A guide to answering interview trick questions

A guide to answering interview trick questions

Behavioural interviews use probing questions to illuminate your past behaviours and to identify your similar future performances. This question pierces right to the core. It may be difficult to maneuver your way around as you strive to remain genuine and honest in your answer. The interviewer is basically asking what kind of employee you are, and trying to decipher if you will be a good fit within their team.

My favourite behavioural interview question is: What is the biggest misconception that your coworkers have about you?

Possible Answer: Give it a positive spin.

“The biggest misconception about me was that I was a workaholic. My co-workers often joked that I had virtually no social life and (that I) took work home with me on a nightly basis.”

If this was a “misconception” do you mean to say that you don’t work very hard at all? The interviewer is guessing what kind of person you really are or if you even have a clear perception of yourself. It never looks good to have a discrepancy in perception between you and your coworkers. Anytime you try to paint a picture of what you are not, you are left trying to play catch up as to portraying what exactly you are. Answers like this put you in damage control mode, making you scramble for an appropriate answer.

Possible Answer: Avoid touchy topics to avoid speculation.

“My coworkers probably think I spend a lot of money on my wardrobe. Really I spend a lot of time looking for deals at outlet malls. I think that looking professional is really important and I (try to) find a way to make it work even on a tight budget. ”

Unless you’re applying for a job in the fashion industry, you’ve said nothing to impress me. Your first interview may be your only chance to close the deal. You need to make every answer work to your advantage. In fact, unless you distract me with something I actually care about, I’m going to start thinking something else like “This person is boring,” or “You sound like a shallow person, I don’t care about your wardrobe.” If you don’t tell the interviewer what to think about you, they will form their own opinions that you cannot control.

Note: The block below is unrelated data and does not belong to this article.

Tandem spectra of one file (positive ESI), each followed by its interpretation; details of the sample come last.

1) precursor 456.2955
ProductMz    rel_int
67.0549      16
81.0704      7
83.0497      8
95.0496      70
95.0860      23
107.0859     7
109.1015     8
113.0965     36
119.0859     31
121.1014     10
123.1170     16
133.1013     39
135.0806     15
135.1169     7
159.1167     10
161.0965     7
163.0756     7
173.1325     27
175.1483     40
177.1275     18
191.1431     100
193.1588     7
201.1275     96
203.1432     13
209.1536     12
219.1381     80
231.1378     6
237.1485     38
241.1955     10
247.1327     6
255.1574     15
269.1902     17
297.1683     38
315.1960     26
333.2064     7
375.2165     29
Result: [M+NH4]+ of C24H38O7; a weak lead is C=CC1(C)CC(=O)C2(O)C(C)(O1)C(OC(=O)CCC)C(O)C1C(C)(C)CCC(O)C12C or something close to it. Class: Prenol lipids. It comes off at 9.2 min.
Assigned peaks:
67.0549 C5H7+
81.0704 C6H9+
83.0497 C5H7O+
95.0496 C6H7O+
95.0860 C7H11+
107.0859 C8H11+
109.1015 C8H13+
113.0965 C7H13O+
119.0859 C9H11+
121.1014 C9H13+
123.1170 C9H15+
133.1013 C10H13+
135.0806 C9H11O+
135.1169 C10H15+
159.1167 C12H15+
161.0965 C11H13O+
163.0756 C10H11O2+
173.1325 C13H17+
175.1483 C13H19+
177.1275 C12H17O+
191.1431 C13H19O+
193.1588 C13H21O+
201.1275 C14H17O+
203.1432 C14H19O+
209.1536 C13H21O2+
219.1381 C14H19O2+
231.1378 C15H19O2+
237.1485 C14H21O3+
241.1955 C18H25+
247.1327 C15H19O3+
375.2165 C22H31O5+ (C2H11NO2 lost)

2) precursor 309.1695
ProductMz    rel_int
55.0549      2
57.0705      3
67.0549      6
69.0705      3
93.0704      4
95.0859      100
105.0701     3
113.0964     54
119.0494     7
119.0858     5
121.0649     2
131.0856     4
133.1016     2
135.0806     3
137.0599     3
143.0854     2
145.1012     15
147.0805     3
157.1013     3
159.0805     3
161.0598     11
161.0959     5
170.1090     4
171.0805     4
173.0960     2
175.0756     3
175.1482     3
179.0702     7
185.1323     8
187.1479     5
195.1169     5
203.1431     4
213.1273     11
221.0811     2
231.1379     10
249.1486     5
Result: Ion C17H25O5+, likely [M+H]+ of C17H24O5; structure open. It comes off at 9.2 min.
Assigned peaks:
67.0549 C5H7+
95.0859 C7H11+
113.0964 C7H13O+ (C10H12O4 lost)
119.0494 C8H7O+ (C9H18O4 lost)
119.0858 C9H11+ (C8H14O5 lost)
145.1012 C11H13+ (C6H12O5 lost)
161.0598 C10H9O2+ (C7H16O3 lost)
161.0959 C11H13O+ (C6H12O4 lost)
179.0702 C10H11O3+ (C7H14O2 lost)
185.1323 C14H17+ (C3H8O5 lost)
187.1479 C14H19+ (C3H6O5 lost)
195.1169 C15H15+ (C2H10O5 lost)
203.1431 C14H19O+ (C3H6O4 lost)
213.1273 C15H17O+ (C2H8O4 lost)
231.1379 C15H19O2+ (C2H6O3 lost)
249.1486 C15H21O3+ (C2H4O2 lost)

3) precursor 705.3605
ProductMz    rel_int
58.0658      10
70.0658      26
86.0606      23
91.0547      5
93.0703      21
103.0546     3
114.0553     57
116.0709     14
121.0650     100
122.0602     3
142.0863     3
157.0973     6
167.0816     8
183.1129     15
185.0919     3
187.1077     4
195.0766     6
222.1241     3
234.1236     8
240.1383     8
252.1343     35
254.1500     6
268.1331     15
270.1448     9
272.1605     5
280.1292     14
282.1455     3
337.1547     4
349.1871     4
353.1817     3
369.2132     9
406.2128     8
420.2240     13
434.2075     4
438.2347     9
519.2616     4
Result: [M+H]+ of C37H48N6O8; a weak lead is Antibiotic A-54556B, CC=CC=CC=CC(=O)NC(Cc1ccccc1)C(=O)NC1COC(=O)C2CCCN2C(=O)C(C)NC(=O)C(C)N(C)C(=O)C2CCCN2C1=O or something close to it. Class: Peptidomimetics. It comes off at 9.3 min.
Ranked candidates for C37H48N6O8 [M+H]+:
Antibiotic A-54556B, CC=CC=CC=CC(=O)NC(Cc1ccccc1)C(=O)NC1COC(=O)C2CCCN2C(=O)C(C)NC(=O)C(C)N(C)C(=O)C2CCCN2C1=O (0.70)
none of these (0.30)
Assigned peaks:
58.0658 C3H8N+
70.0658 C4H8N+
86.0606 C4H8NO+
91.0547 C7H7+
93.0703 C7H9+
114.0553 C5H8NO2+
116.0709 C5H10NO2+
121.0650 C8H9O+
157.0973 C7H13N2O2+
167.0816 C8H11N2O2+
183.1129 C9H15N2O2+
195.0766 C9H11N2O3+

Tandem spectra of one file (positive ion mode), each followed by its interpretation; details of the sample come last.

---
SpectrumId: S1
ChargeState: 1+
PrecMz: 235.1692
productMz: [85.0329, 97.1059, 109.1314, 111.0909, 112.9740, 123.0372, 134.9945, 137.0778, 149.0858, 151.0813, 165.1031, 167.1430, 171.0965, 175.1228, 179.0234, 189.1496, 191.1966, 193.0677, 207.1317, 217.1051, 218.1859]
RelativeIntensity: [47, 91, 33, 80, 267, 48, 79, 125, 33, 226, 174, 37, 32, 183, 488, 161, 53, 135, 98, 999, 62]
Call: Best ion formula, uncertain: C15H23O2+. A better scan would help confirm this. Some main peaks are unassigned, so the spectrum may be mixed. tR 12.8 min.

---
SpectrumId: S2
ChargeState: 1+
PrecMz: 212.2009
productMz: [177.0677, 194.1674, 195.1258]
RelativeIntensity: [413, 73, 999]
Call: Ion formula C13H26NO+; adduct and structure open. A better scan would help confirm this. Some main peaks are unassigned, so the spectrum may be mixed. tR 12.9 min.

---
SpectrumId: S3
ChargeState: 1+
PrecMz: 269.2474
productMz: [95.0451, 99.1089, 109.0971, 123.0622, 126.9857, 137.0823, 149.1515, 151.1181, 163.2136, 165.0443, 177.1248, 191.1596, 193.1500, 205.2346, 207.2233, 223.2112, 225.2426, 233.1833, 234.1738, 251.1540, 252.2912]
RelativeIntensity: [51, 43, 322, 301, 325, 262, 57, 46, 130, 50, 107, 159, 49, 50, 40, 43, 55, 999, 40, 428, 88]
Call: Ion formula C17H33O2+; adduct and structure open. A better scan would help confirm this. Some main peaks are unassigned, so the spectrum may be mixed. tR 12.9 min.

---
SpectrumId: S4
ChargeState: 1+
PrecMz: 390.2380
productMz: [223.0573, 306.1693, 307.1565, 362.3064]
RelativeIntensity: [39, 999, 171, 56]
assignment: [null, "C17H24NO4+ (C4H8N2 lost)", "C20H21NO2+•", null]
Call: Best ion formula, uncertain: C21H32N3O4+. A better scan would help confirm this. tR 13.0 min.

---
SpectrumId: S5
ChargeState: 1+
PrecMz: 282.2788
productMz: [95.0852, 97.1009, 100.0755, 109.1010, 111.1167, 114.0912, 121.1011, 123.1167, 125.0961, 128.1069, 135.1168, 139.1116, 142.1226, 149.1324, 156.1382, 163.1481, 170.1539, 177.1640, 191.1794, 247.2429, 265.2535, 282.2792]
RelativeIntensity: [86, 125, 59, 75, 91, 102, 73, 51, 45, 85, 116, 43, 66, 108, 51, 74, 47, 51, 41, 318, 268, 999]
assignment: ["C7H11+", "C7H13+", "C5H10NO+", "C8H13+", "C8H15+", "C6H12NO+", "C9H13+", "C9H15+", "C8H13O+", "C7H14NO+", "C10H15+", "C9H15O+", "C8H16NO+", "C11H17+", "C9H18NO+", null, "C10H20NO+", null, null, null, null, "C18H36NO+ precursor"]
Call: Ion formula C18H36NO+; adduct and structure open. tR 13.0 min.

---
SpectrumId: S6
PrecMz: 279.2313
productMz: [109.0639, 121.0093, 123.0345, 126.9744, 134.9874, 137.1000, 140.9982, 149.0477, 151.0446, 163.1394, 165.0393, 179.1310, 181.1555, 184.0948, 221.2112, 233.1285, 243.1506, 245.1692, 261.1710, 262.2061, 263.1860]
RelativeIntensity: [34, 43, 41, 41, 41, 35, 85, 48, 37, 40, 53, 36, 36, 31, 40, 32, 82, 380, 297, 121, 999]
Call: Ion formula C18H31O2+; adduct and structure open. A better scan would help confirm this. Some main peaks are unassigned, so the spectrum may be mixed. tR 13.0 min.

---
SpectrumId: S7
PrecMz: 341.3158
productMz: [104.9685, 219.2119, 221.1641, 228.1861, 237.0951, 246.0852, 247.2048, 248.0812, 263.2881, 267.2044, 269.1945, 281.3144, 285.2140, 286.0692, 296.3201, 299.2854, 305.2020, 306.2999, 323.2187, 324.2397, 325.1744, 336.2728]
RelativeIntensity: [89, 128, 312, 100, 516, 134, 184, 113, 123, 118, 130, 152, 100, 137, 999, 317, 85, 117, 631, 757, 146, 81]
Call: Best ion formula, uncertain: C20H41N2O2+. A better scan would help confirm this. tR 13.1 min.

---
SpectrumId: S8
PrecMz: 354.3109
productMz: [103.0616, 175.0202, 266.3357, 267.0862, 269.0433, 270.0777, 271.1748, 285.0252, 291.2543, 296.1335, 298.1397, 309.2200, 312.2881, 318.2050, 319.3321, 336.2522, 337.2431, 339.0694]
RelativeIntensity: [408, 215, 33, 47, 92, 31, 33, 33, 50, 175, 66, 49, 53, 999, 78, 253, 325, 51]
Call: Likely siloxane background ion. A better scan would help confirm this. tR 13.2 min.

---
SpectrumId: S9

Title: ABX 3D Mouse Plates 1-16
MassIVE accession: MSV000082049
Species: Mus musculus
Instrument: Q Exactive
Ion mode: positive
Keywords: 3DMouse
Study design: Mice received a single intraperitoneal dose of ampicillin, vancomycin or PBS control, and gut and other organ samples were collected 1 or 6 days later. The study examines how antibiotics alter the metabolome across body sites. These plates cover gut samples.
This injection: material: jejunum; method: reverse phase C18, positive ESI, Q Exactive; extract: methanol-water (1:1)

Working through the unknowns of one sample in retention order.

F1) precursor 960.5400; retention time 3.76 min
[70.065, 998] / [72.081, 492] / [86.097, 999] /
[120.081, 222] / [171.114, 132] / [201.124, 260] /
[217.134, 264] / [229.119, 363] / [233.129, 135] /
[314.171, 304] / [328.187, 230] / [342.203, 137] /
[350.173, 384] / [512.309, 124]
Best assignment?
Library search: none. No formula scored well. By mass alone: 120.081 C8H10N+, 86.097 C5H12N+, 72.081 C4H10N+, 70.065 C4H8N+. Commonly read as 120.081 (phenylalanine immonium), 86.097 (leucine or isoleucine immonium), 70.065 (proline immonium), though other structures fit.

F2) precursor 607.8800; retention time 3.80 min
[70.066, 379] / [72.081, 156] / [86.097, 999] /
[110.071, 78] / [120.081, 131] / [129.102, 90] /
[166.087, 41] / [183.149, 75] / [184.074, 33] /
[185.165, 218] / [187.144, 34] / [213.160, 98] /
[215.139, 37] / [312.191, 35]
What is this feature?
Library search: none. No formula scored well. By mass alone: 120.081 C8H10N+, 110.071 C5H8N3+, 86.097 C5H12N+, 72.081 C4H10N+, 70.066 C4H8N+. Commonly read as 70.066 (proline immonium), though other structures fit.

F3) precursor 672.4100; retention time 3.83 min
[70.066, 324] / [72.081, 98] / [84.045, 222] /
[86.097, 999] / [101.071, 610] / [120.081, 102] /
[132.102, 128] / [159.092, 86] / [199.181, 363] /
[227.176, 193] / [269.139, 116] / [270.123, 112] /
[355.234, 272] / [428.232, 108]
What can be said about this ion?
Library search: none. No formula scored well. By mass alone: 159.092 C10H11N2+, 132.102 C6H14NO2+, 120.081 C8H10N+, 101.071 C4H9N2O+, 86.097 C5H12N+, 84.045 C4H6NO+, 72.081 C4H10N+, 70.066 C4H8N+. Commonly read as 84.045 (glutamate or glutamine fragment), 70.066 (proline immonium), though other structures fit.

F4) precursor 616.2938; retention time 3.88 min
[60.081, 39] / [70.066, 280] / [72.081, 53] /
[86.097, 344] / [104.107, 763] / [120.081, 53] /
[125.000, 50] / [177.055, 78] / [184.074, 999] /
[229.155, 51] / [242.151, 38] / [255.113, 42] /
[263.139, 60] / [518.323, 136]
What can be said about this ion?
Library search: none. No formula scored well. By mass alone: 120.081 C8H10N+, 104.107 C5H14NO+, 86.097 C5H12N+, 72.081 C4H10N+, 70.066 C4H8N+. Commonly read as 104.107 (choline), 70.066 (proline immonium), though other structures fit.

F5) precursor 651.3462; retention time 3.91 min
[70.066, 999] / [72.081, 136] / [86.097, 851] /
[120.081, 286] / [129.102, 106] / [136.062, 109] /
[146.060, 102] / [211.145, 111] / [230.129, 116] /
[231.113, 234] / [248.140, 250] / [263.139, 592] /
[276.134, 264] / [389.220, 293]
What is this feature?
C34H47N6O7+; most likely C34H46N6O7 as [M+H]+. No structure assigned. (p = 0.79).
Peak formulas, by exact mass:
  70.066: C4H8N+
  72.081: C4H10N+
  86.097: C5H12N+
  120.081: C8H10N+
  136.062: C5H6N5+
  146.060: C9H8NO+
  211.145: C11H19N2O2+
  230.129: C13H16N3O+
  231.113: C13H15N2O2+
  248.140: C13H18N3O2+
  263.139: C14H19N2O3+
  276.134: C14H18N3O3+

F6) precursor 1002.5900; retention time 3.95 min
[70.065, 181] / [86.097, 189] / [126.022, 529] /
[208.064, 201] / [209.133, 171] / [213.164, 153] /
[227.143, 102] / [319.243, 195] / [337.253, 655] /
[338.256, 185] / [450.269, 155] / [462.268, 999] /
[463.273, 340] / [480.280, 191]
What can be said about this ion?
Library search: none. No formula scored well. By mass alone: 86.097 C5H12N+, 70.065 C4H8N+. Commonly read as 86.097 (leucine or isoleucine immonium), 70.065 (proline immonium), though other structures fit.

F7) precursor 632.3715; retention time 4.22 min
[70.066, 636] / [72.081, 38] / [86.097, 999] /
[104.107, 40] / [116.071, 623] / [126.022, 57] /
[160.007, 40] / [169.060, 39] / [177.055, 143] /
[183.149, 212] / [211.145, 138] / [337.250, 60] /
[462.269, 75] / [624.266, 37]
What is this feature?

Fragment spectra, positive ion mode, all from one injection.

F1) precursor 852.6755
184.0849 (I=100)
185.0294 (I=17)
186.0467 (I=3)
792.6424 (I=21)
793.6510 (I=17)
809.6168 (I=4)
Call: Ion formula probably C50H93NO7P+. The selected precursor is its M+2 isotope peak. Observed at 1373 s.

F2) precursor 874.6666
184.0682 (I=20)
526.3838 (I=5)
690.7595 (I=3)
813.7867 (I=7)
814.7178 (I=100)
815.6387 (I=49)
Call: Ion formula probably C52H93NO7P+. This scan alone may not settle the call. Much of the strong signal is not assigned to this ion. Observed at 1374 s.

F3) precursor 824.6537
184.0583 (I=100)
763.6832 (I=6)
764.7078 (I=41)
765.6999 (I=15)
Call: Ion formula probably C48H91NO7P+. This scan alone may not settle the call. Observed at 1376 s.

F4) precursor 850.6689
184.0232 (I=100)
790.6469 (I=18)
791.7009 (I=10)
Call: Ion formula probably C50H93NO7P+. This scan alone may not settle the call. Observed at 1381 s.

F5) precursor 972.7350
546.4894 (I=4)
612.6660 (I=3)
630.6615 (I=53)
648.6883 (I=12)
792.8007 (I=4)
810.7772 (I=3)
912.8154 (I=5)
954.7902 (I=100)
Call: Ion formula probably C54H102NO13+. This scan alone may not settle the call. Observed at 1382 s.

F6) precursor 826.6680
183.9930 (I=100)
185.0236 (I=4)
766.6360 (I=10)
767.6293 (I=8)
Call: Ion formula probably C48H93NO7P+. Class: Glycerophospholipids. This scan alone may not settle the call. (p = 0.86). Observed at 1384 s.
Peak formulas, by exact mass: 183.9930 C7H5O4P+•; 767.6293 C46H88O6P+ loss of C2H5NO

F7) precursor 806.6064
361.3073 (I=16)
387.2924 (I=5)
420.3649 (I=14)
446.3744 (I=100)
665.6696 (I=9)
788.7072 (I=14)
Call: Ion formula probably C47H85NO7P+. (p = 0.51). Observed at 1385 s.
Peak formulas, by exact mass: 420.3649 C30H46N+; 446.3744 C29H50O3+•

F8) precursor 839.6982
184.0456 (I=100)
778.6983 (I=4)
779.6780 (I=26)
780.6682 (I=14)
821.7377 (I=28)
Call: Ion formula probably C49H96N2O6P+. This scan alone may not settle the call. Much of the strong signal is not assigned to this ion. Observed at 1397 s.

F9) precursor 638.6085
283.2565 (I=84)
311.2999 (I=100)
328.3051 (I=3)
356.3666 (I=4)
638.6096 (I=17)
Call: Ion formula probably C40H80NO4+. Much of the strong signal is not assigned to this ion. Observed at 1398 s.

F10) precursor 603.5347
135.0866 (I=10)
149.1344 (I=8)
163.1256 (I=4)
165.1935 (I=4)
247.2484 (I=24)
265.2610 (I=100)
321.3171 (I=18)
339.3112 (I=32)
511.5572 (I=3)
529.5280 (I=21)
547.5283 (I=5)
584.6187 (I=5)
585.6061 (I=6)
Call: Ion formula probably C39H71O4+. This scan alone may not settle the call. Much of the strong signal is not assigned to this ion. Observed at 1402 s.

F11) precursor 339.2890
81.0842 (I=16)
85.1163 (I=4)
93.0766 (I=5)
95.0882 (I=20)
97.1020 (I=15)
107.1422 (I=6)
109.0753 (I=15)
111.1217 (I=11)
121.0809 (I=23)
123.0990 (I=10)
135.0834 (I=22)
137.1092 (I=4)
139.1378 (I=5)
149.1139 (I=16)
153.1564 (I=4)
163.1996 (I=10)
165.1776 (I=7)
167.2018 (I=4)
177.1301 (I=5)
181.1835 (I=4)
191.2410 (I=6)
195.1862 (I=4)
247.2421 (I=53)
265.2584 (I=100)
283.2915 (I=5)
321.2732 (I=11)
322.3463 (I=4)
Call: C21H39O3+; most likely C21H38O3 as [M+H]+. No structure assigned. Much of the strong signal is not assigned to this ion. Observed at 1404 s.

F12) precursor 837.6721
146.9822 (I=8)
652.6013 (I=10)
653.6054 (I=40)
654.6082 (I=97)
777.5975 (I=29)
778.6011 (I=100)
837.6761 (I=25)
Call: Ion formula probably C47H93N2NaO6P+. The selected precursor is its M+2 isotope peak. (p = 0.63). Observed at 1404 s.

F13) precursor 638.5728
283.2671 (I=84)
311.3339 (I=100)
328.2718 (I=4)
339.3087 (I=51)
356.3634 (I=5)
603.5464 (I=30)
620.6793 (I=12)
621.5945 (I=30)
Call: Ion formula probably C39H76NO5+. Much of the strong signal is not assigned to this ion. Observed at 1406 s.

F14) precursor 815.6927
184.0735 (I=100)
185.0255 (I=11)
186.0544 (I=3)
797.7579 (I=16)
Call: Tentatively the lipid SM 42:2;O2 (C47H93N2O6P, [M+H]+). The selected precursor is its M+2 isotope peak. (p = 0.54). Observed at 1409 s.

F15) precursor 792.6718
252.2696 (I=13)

Best Answer: Practice what you preach.

Misconception

“I don’t believe there are any misconceptions about me. I’m very direct, respectful and honest. I am open about my accomplishments and weaknesses. I always welcome feedback because it gives me an opportunity to grow. Because I try to be objective and open-minded, my colleagues usually ask (for) my advice and confide in me. This approach helps me make decisions on their merits instead of getting caught up in unproductive exercises.”

This answer builds the interviewer’s confidence and confirms your role as a positive influence for the company in question. Taking it a bit further with details or examples makes your answer all the more believable. If people who work with you every day have misconceptions about you, how can an interviewer be confident that he or she is going to figure you out in an hour? Employers usually value transparency in their employees – under no circumstances do they want to be left guessing.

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